The Low Countries - 2016, № 24

21 March 2016

‘Read it: it doesn’t say what it says.’

In 1993 Dutch literature was, for the first time, the guest of honour at the Frankfurter Buchmesse, the biggest book fair in the world. This year it will again be the guest of honour, which is unique. It is not a nation state but a language that links this literature, written in Flanders, the Netherlands and the ‘warmer parts of the kingdom’ such as Suriname and the Antilles.

Blessed are a language that is spoken and a literature that is written in different countries. They can only be enriched by it.

There are many clichés doing the rounds about the different characteristics of Dutch language and literature in the North and the South. Apparently minimalism is prized in the North. Writing there is sober and accurate. In the South, on the other hand, extravagance - linguistic diversity and impurity, mannerism - is said to be rife. The critic Kees Fens once used the metaphor of black pudding and cheese to characterise the literature of Flanders and the Netherlands.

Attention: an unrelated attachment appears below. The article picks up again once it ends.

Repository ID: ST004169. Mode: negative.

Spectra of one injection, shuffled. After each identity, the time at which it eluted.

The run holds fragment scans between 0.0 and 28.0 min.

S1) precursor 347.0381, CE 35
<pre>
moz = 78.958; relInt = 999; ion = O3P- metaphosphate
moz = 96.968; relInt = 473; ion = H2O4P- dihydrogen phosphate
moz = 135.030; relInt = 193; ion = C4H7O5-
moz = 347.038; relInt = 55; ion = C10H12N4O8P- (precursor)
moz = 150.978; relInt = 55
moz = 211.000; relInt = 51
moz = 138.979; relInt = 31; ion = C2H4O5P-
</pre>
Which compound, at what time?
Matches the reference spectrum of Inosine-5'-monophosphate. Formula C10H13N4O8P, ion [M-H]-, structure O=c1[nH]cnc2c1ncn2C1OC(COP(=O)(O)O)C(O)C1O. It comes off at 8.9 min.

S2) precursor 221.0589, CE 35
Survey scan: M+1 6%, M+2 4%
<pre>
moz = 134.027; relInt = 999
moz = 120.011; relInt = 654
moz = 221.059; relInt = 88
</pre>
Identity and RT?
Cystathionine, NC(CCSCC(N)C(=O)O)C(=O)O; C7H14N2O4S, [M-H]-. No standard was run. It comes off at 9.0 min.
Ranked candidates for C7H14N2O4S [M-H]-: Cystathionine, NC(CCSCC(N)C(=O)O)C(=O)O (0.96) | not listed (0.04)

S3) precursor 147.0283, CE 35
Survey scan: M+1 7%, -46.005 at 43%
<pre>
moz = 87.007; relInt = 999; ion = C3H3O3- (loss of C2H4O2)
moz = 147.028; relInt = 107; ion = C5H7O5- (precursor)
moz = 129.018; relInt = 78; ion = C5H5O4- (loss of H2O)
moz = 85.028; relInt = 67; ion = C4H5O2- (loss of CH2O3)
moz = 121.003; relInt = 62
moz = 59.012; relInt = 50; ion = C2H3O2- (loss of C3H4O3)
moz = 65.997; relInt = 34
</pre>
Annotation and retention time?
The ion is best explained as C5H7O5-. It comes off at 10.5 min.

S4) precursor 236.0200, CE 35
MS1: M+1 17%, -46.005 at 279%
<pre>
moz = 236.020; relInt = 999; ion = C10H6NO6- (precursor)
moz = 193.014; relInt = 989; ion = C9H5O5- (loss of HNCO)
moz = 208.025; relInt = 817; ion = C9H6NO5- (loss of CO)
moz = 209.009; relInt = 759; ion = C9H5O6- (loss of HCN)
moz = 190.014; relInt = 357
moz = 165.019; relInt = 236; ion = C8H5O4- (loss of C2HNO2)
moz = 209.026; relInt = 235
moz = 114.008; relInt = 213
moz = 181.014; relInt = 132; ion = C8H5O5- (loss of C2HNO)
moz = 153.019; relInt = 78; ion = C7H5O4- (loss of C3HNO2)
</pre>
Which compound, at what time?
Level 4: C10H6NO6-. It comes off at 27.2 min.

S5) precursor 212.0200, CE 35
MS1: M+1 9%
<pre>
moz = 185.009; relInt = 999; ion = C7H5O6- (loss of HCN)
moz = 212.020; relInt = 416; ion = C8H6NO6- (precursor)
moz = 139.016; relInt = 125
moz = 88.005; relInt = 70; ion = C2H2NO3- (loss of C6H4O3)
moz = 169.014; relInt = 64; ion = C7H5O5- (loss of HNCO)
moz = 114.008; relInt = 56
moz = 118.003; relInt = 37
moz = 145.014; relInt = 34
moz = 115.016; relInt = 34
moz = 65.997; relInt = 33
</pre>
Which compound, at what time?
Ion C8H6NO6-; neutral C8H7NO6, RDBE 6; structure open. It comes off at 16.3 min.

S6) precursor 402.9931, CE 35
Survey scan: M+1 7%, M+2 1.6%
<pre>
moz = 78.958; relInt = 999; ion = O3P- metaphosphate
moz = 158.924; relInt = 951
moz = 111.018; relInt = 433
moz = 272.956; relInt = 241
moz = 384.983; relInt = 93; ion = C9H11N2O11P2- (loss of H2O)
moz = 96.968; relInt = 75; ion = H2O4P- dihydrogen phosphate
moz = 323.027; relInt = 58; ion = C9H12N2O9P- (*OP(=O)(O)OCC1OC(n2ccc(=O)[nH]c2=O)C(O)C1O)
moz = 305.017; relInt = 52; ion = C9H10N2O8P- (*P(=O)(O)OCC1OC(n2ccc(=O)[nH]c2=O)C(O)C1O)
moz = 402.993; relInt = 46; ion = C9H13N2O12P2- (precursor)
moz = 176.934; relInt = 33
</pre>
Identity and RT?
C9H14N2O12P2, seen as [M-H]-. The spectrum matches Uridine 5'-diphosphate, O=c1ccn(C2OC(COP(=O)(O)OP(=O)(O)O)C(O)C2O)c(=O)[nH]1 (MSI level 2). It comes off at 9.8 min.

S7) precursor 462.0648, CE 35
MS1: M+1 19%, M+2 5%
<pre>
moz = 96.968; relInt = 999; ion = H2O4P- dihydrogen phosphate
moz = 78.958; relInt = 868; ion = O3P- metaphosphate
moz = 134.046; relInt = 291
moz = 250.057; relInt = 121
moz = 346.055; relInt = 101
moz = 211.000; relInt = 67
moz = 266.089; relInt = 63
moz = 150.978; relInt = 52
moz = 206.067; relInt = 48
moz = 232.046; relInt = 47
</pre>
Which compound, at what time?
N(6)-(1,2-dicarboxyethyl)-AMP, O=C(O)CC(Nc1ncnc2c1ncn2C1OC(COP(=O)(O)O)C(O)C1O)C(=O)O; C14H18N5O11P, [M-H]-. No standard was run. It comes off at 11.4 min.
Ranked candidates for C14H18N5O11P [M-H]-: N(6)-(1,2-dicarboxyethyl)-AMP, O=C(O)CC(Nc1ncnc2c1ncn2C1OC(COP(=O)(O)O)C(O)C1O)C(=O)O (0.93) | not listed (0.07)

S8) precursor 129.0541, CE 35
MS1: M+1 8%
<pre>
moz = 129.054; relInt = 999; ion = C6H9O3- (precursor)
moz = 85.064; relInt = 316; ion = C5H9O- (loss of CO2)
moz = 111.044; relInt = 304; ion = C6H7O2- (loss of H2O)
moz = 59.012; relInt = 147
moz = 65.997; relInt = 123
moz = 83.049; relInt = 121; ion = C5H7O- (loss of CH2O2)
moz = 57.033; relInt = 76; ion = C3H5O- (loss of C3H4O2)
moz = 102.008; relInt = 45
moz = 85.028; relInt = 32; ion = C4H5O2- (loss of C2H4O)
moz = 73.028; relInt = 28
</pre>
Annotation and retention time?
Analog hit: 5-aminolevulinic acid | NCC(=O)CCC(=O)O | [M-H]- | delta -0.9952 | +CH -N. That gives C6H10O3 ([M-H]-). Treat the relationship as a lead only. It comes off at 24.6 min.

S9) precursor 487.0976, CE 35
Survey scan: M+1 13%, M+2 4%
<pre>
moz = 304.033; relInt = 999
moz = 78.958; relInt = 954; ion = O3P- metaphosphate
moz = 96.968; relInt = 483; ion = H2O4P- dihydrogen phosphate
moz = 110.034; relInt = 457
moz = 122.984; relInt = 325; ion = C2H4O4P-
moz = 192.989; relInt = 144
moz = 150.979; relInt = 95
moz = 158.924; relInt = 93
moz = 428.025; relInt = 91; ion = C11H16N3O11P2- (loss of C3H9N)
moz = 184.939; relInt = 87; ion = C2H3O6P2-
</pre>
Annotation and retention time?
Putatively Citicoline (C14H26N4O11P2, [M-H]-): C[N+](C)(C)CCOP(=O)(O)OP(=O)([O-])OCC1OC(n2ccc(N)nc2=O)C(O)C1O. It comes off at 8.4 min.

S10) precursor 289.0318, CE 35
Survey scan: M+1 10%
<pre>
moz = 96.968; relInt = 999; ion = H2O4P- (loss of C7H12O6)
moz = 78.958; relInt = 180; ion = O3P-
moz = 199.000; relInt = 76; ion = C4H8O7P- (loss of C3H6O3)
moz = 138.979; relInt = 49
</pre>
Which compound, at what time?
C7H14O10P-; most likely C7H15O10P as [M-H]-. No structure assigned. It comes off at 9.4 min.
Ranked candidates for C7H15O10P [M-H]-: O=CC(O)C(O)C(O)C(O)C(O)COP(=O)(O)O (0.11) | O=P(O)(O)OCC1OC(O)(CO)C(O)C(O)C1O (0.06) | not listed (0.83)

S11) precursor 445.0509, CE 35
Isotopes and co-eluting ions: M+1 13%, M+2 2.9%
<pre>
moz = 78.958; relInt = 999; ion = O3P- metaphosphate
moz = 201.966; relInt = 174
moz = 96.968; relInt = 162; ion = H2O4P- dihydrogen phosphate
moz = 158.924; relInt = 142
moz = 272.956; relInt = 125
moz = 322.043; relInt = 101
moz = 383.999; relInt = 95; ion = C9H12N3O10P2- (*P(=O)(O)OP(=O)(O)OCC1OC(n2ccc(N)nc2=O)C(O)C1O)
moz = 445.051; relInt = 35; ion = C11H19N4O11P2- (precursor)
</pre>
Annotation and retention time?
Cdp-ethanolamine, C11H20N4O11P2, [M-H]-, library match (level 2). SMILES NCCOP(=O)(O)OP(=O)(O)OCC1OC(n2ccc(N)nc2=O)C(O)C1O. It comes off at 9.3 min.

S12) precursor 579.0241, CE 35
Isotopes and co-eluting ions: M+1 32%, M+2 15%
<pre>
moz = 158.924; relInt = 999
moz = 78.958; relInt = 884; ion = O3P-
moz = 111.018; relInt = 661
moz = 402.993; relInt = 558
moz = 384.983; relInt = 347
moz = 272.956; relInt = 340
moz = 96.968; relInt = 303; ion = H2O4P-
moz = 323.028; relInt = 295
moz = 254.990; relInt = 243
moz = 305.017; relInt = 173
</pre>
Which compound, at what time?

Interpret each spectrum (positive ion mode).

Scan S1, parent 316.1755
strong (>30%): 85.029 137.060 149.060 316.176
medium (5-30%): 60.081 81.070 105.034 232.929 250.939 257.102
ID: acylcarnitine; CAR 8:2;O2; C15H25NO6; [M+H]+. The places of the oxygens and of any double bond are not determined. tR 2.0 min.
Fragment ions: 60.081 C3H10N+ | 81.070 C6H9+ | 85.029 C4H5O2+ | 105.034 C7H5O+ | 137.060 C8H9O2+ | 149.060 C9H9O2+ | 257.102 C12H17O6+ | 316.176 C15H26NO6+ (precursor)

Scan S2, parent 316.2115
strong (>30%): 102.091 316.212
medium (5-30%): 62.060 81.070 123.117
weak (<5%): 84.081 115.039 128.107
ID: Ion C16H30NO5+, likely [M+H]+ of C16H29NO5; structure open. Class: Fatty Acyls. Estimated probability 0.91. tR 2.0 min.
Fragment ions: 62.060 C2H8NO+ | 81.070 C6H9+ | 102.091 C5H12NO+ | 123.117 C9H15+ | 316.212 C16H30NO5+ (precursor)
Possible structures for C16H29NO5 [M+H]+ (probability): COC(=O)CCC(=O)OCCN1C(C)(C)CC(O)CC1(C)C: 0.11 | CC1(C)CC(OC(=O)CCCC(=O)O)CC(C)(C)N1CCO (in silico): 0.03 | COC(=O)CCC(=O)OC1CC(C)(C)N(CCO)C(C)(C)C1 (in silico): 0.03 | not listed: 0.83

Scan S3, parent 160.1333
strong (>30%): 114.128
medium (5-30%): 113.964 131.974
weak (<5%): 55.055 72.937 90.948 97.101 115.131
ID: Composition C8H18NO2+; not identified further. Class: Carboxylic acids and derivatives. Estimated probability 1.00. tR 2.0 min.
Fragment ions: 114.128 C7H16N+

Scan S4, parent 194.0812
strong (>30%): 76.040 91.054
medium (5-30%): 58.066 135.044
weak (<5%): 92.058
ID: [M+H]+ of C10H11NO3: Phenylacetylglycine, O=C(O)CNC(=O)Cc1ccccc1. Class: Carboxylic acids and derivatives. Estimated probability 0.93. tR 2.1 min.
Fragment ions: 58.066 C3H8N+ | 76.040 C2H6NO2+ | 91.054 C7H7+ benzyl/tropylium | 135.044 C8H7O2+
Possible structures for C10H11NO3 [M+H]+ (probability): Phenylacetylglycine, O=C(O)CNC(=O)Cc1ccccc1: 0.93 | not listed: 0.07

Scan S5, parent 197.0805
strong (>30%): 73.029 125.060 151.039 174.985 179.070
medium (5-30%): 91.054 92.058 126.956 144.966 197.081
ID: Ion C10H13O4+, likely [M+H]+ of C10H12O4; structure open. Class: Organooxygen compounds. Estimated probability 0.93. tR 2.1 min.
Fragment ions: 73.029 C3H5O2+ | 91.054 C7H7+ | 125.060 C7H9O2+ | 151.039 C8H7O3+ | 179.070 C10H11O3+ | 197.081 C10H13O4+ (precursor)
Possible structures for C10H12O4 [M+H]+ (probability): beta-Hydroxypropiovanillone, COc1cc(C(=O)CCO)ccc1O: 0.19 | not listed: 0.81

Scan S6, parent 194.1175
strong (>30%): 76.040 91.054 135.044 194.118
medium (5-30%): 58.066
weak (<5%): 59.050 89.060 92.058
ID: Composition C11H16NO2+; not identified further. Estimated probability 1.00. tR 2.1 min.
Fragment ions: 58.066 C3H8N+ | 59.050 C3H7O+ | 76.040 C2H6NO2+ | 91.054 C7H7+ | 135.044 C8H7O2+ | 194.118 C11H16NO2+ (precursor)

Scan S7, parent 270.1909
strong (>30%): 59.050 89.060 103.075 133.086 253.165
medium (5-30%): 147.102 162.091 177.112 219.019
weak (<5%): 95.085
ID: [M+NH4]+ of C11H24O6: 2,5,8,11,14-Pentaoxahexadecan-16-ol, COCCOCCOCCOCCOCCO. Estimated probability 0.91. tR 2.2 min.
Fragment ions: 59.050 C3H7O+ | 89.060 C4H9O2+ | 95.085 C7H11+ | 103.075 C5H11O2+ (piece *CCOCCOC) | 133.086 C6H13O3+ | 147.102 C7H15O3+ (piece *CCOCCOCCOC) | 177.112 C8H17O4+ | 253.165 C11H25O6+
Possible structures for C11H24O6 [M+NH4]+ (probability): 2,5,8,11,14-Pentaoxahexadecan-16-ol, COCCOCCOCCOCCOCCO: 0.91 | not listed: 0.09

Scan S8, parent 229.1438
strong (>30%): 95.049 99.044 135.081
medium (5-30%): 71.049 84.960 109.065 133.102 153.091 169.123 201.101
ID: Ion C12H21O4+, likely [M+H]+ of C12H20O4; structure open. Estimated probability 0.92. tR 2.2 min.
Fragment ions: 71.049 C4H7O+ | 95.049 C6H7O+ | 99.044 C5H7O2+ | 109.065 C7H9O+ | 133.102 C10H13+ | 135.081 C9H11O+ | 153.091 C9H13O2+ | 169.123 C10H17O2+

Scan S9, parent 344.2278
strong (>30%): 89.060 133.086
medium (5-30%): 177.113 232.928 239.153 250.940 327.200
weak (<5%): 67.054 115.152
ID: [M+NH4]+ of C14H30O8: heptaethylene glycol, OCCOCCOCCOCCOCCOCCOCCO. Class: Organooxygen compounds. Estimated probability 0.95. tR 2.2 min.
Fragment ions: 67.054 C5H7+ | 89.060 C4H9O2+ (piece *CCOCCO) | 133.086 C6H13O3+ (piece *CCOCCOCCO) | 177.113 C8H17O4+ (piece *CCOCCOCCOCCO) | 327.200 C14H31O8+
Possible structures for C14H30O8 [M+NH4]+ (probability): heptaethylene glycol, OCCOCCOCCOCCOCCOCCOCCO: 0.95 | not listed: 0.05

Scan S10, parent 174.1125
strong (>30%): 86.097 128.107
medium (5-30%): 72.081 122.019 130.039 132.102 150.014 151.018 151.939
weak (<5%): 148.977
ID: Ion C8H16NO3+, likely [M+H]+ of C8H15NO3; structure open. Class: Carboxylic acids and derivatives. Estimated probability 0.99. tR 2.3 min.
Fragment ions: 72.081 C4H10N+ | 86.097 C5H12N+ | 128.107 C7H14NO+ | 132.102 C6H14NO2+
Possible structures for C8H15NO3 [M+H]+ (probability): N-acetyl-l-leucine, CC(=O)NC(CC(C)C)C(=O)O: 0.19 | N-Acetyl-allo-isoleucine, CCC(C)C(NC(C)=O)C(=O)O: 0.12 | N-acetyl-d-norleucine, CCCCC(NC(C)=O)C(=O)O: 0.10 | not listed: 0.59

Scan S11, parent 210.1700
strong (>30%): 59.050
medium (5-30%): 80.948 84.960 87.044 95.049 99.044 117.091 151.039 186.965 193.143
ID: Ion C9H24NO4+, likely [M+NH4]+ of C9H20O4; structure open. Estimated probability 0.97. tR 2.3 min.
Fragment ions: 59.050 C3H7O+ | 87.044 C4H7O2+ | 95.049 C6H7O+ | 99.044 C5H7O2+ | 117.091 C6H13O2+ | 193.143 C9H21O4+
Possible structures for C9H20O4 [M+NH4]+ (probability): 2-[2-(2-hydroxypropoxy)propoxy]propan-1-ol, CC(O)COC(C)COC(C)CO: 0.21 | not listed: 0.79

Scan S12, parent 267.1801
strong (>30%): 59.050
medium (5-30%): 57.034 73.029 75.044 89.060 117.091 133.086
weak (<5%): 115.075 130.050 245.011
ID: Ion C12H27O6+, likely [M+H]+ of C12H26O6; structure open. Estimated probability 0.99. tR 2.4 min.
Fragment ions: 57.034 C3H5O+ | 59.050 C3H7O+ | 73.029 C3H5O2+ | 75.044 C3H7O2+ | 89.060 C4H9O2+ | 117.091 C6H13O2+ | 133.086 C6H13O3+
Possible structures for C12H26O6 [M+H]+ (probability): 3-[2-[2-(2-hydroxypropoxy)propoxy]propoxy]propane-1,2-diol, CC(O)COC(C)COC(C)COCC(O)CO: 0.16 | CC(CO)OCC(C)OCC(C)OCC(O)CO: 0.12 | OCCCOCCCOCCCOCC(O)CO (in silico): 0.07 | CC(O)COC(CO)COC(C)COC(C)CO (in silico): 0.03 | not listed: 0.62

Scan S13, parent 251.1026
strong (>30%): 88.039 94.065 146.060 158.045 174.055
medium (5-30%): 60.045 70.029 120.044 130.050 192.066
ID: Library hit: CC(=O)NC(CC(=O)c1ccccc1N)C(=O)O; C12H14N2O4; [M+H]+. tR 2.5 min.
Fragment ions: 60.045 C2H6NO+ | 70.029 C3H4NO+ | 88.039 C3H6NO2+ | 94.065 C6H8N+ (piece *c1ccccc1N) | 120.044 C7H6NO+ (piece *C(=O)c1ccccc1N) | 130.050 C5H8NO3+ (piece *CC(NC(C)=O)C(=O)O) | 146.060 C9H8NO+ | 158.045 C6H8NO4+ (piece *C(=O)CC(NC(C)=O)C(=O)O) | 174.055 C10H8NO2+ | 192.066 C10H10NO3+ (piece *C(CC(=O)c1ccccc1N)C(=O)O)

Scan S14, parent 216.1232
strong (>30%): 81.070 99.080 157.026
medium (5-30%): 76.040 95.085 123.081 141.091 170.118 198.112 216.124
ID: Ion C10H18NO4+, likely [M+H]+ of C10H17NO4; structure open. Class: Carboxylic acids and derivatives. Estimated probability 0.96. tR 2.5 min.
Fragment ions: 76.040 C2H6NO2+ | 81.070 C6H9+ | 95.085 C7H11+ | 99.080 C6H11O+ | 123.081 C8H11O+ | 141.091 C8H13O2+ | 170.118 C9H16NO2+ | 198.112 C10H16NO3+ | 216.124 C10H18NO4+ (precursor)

But the truth is more nuanced.

In five substantial essays in this yearbook we take stock of the most important literary genres in the Low Countries today: poetry, prose, essays and non-fiction, children’s and young adult literature, the art of illustration, comics and graphic novels.

We sing the praises of language, the raw material of all the writers who use it. We give a platform to translators, the ultimate carriers, for they journey back and forth not only between languages but between cultures. What a paradox that the more successful their work, the more they disappear behind the text, the more we forget them. After all, as Umberto Eco once remarked, the language of Europe is translation.

To round it all off we suggest a canon, a clear choice of the books that matter in Dutch literature, from an amorous eleventh-century lament to Harry Mulisch and Hugo Claus. It is a canon that is intended as an invitation not as an imposition. A canon is, after all, always the conversation, the discussion about the canon. 

In this book you will also find illustrations of people reading, in all forms, attitudes and formats, caught in all sorts of places. Those who read withdraw, absorbed into a parallel universe, to emerge again changed.

Tolle et lege. Take and read. For this is a treasure trove.

Luc Devoldere
Chief Editor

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